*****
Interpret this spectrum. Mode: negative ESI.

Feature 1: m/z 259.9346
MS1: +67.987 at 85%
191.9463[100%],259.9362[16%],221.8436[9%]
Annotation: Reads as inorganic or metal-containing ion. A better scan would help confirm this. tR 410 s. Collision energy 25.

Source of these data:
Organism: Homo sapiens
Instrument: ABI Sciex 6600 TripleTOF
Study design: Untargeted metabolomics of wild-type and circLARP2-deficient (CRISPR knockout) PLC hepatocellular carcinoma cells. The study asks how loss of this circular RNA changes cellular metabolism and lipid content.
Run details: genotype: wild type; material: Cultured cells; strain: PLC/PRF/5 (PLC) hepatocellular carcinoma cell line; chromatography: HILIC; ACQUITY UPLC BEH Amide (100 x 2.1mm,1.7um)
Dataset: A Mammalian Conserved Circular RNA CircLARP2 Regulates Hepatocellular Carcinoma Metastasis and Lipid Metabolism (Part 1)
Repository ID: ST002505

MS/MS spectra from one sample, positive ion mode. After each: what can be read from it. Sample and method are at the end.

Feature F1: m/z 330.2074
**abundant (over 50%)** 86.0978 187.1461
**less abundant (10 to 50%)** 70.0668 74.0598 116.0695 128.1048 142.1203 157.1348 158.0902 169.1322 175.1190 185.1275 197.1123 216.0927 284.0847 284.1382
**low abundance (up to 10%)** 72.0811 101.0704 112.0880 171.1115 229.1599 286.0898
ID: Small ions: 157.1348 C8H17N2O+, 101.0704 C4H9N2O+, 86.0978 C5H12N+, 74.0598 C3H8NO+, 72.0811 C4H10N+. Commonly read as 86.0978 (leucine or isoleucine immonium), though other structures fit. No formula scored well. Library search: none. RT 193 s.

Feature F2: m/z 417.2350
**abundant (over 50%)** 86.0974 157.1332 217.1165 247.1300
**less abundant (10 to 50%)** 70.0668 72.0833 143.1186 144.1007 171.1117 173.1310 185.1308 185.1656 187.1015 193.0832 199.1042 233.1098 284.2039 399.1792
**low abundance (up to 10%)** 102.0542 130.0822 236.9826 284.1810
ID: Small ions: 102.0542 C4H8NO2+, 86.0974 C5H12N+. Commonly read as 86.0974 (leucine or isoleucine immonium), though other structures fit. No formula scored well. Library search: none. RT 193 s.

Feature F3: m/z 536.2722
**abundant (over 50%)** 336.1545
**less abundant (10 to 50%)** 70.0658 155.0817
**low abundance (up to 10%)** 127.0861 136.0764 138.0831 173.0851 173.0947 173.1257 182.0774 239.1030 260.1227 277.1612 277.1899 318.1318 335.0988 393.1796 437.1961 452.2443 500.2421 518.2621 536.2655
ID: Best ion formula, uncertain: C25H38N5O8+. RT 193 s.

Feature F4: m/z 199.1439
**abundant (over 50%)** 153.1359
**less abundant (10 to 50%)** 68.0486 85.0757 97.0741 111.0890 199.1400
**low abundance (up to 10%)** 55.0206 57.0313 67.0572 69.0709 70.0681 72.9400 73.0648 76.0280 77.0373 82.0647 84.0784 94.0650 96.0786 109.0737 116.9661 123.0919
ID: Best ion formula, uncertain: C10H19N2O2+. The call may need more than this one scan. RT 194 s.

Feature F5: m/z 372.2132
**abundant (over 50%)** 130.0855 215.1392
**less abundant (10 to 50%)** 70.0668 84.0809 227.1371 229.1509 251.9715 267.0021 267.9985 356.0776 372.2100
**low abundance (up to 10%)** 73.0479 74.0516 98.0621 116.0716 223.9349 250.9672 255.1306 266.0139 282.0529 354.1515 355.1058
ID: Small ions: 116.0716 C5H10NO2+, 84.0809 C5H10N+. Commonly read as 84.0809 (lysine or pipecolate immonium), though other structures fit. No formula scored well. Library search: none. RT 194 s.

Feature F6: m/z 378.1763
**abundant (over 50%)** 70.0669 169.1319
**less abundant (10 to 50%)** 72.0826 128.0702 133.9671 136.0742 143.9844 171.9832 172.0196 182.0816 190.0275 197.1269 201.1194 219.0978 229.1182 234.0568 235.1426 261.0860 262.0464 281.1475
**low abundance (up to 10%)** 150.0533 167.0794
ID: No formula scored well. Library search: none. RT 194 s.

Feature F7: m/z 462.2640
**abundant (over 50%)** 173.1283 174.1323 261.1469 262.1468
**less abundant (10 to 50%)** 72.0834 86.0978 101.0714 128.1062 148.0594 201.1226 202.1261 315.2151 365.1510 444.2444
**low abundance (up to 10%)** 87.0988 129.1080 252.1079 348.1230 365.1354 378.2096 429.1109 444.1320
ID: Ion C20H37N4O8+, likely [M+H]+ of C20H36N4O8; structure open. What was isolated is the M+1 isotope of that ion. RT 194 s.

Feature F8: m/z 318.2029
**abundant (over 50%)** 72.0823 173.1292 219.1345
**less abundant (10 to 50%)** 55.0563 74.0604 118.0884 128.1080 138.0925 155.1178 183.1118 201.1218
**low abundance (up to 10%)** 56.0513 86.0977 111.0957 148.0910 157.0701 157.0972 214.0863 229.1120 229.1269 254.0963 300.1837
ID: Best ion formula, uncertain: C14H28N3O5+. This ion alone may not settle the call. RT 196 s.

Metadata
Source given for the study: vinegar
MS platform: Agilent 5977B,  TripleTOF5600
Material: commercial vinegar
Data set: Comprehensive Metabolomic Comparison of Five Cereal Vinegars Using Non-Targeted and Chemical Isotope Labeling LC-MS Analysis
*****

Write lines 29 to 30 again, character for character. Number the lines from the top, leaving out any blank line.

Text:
Feature F4: m/z 199.1439
**abundant (over 50%)** 153.1359